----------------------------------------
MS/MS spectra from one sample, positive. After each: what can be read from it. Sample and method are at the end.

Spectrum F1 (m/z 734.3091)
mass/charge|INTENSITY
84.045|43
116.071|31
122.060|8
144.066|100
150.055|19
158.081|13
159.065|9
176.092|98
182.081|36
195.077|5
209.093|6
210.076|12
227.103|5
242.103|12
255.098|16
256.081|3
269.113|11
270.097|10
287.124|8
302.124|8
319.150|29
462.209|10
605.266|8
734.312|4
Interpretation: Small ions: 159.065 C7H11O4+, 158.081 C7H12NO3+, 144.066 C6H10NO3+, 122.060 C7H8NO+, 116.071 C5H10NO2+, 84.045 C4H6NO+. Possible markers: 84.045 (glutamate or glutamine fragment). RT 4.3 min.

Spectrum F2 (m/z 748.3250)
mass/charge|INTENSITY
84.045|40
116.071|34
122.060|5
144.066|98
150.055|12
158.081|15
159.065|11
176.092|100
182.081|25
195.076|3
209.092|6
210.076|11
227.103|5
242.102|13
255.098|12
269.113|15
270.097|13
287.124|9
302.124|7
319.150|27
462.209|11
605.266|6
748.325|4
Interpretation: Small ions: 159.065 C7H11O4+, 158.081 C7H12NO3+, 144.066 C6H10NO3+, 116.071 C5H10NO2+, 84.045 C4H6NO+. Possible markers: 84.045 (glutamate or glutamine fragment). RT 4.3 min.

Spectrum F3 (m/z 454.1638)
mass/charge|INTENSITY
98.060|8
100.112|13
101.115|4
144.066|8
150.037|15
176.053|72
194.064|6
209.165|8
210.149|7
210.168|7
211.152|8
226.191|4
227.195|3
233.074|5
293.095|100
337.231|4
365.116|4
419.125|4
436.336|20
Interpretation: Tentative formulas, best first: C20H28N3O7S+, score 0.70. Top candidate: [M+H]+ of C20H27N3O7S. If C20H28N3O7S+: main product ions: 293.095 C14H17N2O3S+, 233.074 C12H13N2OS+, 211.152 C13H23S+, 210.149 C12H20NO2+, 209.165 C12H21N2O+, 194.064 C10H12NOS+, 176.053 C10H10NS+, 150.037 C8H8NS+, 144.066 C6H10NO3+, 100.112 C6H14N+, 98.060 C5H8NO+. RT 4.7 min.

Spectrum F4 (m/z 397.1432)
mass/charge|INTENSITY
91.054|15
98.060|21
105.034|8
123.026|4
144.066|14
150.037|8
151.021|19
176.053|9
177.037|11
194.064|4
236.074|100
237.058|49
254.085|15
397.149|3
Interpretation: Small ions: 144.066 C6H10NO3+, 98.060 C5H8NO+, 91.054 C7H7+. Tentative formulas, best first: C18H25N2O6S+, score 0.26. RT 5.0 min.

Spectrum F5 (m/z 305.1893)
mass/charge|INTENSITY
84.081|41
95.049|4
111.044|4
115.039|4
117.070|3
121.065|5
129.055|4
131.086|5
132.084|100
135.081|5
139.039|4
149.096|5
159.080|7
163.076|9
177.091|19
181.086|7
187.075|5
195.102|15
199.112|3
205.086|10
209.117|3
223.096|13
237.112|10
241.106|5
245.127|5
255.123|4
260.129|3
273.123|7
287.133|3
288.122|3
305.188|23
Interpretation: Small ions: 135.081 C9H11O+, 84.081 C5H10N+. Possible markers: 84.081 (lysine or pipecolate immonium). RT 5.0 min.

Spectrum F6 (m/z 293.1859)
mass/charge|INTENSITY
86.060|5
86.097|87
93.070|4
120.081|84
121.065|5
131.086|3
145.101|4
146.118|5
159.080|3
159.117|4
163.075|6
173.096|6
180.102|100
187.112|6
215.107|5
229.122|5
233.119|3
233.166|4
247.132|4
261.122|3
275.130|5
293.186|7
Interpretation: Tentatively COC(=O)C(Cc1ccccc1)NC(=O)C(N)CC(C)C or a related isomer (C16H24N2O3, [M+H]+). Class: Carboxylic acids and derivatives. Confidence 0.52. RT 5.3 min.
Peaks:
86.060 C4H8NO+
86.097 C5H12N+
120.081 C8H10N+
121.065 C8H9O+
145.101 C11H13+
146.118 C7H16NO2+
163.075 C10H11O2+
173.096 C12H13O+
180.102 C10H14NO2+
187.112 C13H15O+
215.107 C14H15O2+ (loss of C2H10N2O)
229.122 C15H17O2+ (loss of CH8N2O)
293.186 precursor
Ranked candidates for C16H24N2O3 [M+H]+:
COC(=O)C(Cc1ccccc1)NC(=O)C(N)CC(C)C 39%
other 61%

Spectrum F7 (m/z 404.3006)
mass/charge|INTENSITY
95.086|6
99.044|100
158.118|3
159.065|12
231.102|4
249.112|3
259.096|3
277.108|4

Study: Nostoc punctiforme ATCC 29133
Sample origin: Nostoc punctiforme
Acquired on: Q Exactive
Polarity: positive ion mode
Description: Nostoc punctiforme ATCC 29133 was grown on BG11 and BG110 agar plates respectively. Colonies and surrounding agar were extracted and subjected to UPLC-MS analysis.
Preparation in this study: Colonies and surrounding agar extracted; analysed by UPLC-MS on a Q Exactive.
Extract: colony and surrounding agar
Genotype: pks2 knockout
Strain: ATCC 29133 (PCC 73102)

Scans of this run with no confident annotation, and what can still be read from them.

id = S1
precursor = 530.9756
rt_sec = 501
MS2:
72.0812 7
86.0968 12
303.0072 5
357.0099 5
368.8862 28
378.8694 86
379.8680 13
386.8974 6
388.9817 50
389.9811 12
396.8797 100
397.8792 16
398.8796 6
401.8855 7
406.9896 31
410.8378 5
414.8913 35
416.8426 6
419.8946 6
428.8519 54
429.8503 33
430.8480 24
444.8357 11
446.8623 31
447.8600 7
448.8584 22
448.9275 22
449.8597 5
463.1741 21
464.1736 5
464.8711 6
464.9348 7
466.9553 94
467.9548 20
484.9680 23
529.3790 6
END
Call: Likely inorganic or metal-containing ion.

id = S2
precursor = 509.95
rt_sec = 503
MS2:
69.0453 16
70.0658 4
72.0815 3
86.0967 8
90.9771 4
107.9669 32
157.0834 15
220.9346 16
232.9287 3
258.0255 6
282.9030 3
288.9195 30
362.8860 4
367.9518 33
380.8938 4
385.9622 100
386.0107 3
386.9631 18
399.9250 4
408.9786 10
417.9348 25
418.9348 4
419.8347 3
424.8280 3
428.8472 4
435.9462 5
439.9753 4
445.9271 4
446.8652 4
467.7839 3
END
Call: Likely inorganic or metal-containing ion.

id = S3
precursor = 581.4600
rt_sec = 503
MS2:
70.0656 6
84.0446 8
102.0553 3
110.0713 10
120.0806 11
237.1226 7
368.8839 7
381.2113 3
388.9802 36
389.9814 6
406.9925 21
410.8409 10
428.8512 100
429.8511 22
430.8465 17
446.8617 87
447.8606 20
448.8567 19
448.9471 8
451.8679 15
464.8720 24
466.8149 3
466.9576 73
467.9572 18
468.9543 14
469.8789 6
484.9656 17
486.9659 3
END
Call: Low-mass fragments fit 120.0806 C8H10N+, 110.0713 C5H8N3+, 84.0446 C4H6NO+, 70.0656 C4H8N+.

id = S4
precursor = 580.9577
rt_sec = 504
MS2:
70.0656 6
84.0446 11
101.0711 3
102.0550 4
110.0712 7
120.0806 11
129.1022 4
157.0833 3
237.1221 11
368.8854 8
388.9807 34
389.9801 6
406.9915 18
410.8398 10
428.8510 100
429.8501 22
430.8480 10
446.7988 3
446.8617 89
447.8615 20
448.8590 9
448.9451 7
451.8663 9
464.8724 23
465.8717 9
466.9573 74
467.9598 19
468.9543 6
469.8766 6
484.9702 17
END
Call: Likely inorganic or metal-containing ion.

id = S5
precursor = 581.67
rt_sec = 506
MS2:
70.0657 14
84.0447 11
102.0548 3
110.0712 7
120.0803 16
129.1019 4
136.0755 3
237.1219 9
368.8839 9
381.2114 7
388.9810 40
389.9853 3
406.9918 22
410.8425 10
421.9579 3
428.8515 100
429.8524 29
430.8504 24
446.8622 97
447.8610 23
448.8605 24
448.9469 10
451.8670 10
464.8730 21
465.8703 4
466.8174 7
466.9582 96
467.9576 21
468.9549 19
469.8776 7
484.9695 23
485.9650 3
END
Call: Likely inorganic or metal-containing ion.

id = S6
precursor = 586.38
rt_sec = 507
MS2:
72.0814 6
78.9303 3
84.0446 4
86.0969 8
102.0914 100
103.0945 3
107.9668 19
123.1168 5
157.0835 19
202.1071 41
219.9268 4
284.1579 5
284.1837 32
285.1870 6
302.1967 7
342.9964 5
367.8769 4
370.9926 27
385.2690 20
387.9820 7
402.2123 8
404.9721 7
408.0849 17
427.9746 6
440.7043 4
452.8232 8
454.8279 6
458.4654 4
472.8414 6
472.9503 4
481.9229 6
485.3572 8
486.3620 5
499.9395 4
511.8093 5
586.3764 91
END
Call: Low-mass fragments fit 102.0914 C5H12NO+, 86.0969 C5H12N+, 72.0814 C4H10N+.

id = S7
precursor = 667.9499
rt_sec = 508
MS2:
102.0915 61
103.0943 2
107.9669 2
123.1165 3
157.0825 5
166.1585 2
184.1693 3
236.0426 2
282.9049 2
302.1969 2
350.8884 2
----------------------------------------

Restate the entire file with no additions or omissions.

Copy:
MS/MS spectra from one sample, positive. After each: what can be read from it. Sample and method are at the end.

Spectrum F1 (m/z 734.3091)
mass/charge|INTENSITY
84.045|43
116.071|31
122.060|8
144.066|100
150.055|19
158.081|13
159.065|9
176.092|98
182.081|36
195.077|5
209.093|6
210.076|12
227.103|5
242.103|12
255.098|16
256.081|3
269.113|11
270.097|10
287.124|8
302.124|8
319.150|29
462.209|10
605.266|8
734.312|4
Interpretation: Small ions: 159.065 C7H11O4+, 158.081 C7H12NO3+, 144.066 C6H10NO3+, 122.060 C7H8NO+, 116.071 C5H10NO2+, 84.045 C4H6NO+. Possible markers: 84.045 (glutamate or glutamine fragment). RT 4.3 min.

Spectrum F2 (m/z 748.3250)
mass/charge|INTENSITY
84.045|40
116.071|34
122.060|5
144.066|98
150.055|12
158.081|15
159.065|11
176.092|100
182.081|25
195.076|3
209.092|6
210.076|11
227.103|5
242.102|13
255.098|12
269.113|15
270.097|13
287.124|9
302.124|7
319.150|27
462.209|11
605.266|6
748.325|4
Interpretation: Small ions: 159.065 C7H11O4+, 158.081 C7H12NO3+, 144.066 C6H10NO3+, 116.071 C5H10NO2+, 84.045 C4H6NO+. Possible markers: 84.045 (glutamate or glutamine fragment). RT 4.3 min.

Spectrum F3 (m/z 454.1638)
mass/charge|INTENSITY
98.060|8
100.112|13
101.115|4
144.066|8
150.037|15
176.053|72
194.064|6
209.165|8
210.149|7
210.168|7
211.152|8
226.191|4
227.195|3
233.074|5
293.095|100
337.231|4
365.116|4
419.125|4
436.336|20
Interpretation: Tentative formulas, best first: C20H28N3O7S+, score 0.70. Top candidate: [M+H]+ of C20H27N3O7S. If C20H28N3O7S+: main product ions: 293.095 C14H17N2O3S+, 233.074 C12H13N2OS+, 211.152 C13H23S+, 210.149 C12H20NO2+, 209.165 C12H21N2O+, 194.064 C10H12NOS+, 176.053 C10H10NS+, 150.037 C8H8NS+, 144.066 C6H10NO3+, 100.112 C6H14N+, 98.060 C5H8NO+. RT 4.7 min.

Spectrum F4 (m/z 397.1432)
mass/charge|INTENSITY
91.054|15
98.060|21
105.034|8
123.026|4
144.066|14
150.037|8
151.021|19
176.053|9
177.037|11
194.064|4
236.074|100
237.058|49
254.085|15
397.149|3
Interpretation: Small ions: 144.066 C6H10NO3+, 98.060 C5H8NO+, 91.054 C7H7+. Tentative formulas, best first: C18H25N2O6S+, score 0.26. RT 5.0 min.

Spectrum F5 (m/z 305.1893)
mass/charge|INTENSITY
84.081|41
95.049|4
111.044|4
115.039|4
117.070|3
121.065|5
129.055|4
131.086|5
132.084|100
135.081|5
139.039|4
149.096|5
159.080|7
163.076|9
177.091|19
181.086|7
187.075|5
195.102|15
199.112|3
205.086|10
209.117|3
223.096|13
237.112|10
241.106|5
245.127|5
255.123|4
260.129|3
273.123|7
287.133|3
288.122|3
305.188|23
Interpretation: Small ions: 135.081 C9H11O+, 84.081 C5H10N+. Possible markers: 84.081 (lysine or pipecolate immonium). RT 5.0 min.

Spectrum F6 (m/z 293.1859)
mass/charge|INTENSITY
86.060|5
86.097|87
93.070|4
120.081|84
121.065|5
131.086|3
145.101|4
146.118|5
159.080|3
159.117|4
163.075|6
173.096|6
180.102|100
187.112|6
215.107|5
229.122|5
233.119|3
233.166|4
247.132|4
261.122|3
275.130|5
293.186|7
Interpretation: Tentatively COC(=O)C(Cc1ccccc1)NC(=O)C(N)CC(C)C or a related isomer (C16H24N2O3, [M+H]+). Class: Carboxylic acids and derivatives. Confidence 0.52. RT 5.3 min.
Peaks:
86.060 C4H8NO+
86.097 C5H12N+
120.081 C8H10N+
121.065 C8H9O+
145.101 C11H13+
146.118 C7H16NO2+
163.075 C10H11O2+
173.096 C12H13O+
180.102 C10H14NO2+
187.112 C13H15O+
215.107 C14H15O2+ (loss of C2H10N2O)
229.122 C15H17O2+ (loss of CH8N2O)
293.186 precursor
Ranked candidates for C16H24N2O3 [M+H]+:
COC(=O)C(Cc1ccccc1)NC(=O)C(N)CC(C)C 39%
other 61%

Spectrum F7 (m/z 404.3006)
mass/charge|INTENSITY
95.086|6
99.044|100
158.118|3
159.065|12
231.102|4
249.112|3
259.096|3
277.108|4

Study: Nostoc punctiforme ATCC 29133
Sample origin: Nostoc punctiforme
Acquired on: Q Exactive
Polarity: positive ion mode
Description: Nostoc punctiforme ATCC 29133 was grown on BG11 and BG110 agar plates respectively. Colonies and surrounding agar were extracted and subjected to UPLC-MS analysis.
Preparation in this study: Colonies and surrounding agar extracted; analysed by UPLC-MS on a Q Exactive.
Extract: colony and surrounding agar
Genotype: pks2 knockout
Strain: ATCC 29133 (PCC 73102)

Scans of this run with no confident annotation, and what can still be read from them.

id = S1
precursor = 530.9756
rt_sec = 501
MS2:
72.0812 7
86.0968 12
303.0072 5
357.0099 5
368.8862 28
378.8694 86
379.8680 13
386.8974 6
388.9817 50
389.9811 12
396.8797 100
397.8792 16
398.8796 6
401.8855 7
406.9896 31
410.8378 5
414.8913 35
416.8426 6
419.8946 6
428.8519 54
429.8503 33
430.8480 24
444.8357 11
446.8623 31
447.8600 7
448.8584 22
448.9275 22
449.8597 5
463.1741 21
464.1736 5
464.8711 6
464.9348 7
466.9553 94
467.9548 20
484.9680 23
529.3790 6
END
Call: Likely inorganic or metal-containing ion.

id = S2
precursor = 509.95
rt_sec = 503
MS2:
69.0453 16
70.0658 4
72.0815 3
86.0967 8
90.9771 4
107.9669 32
157.0834 15
220.9346 16
232.9287 3
258.0255 6
282.9030 3
288.9195 30
362.8860 4
367.9518 33
380.8938 4
385.9622 100
386.0107 3
386.9631 18
399.9250 4
408.9786 10
417.9348 25
418.9348 4
419.8347 3
424.8280 3
428.8472 4
435.9462 5
439.9753 4
445.9271 4
446.8652 4
467.7839 3
END
Call: Likely inorganic or metal-containing ion.

id = S3
precursor = 581.4600
rt_sec = 503
MS2:
70.0656 6
84.0446 8
102.0553 3
110.0713 10
120.0806 11
237.1226 7
368.8839 7
381.2113 3
388.9802 36
389.9814 6
406.9925 21
410.8409 10
428.8512 100
429.8511 22
430.8465 17
446.8617 87
447.8606 20
448.8567 19
448.9471 8
451.8679 15
464.8720 24
466.8149 3
466.9576 73
467.9572 18
468.9543 14
469.8789 6
484.9656 17
486.9659 3
END
Call: Low-mass fragments fit 120.0806 C8H10N+, 110.0713 C5H8N3+, 84.0446 C4H6NO+, 70.0656 C4H8N+.

id = S4
precursor = 580.9577
rt_sec = 504
MS2:
70.0656 6
84.0446 11
101.0711 3
102.0550 4
110.0712 7
120.0806 11
129.1022 4
157.0833 3
237.1221 11
368.8854 8
388.9807 34
389.9801 6
406.9915 18
410.8398 10
428.8510 100
429.8501 22
430.8480 10
446.7988 3
446.8617 89
447.8615 20
448.8590 9
448.9451 7
451.8663 9
464.8724 23
465.8717 9
466.9573 74
467.9598 19
468.9543 6
469.8766 6
484.9702 17
END
Call: Likely inorganic or metal-containing ion.

id = S5
precursor = 581.67
rt_sec = 506
MS2:
70.0657 14
84.0447 11
102.0548 3
110.0712 7
120.0803 16
129.1019 4
136.0755 3
237.1219 9
368.8839 9
381.2114 7
388.9810 40
389.9853 3
406.9918 22
410.8425 10
421.9579 3
428.8515 100
429.8524 29
430.8504 24
446.8622 97
447.8610 23
448.8605 24
448.9469 10
451.8670 10
464.8730 21
465.8703 4
466.8174 7
466.9582 96
467.9576 21
468.9549 19
469.8776 7
484.9695 23
485.9650 3
END
Call: Likely inorganic or metal-containing ion.

id = S6
precursor = 586.38
rt_sec = 507
MS2:
72.0814 6
78.9303 3
84.0446 4
86.0969 8
102.0914 100
103.0945 3
107.9668 19
123.1168 5
157.0835 19
202.1071 41
219.9268 4
284.1579 5
284.1837 32
285.1870 6
302.1967 7
342.9964 5
367.8769 4
370.9926 27
385.2690 20
387.9820 7
402.2123 8
404.9721 7
408.0849 17
427.9746 6
440.7043 4
452.8232 8
454.8279 6
458.4654 4
472.8414 6
472.9503 4
481.9229 6
485.3572 8
486.3620 5
499.9395 4
511.8093 5
586.3764 91
END
Call: Low-mass fragments fit 102.0914 C5H12NO+, 86.0969 C5H12N+, 72.0814 C4H10N+.

id = S7
precursor = 667.9499
rt_sec = 508
MS2:
102.0915 61
103.0943 2
107.9669 2
123.1165 3
157.0825 5
166.1585 2
184.1693 3
236.0426 2
282.9049 2
302.1969 2
350.8884 2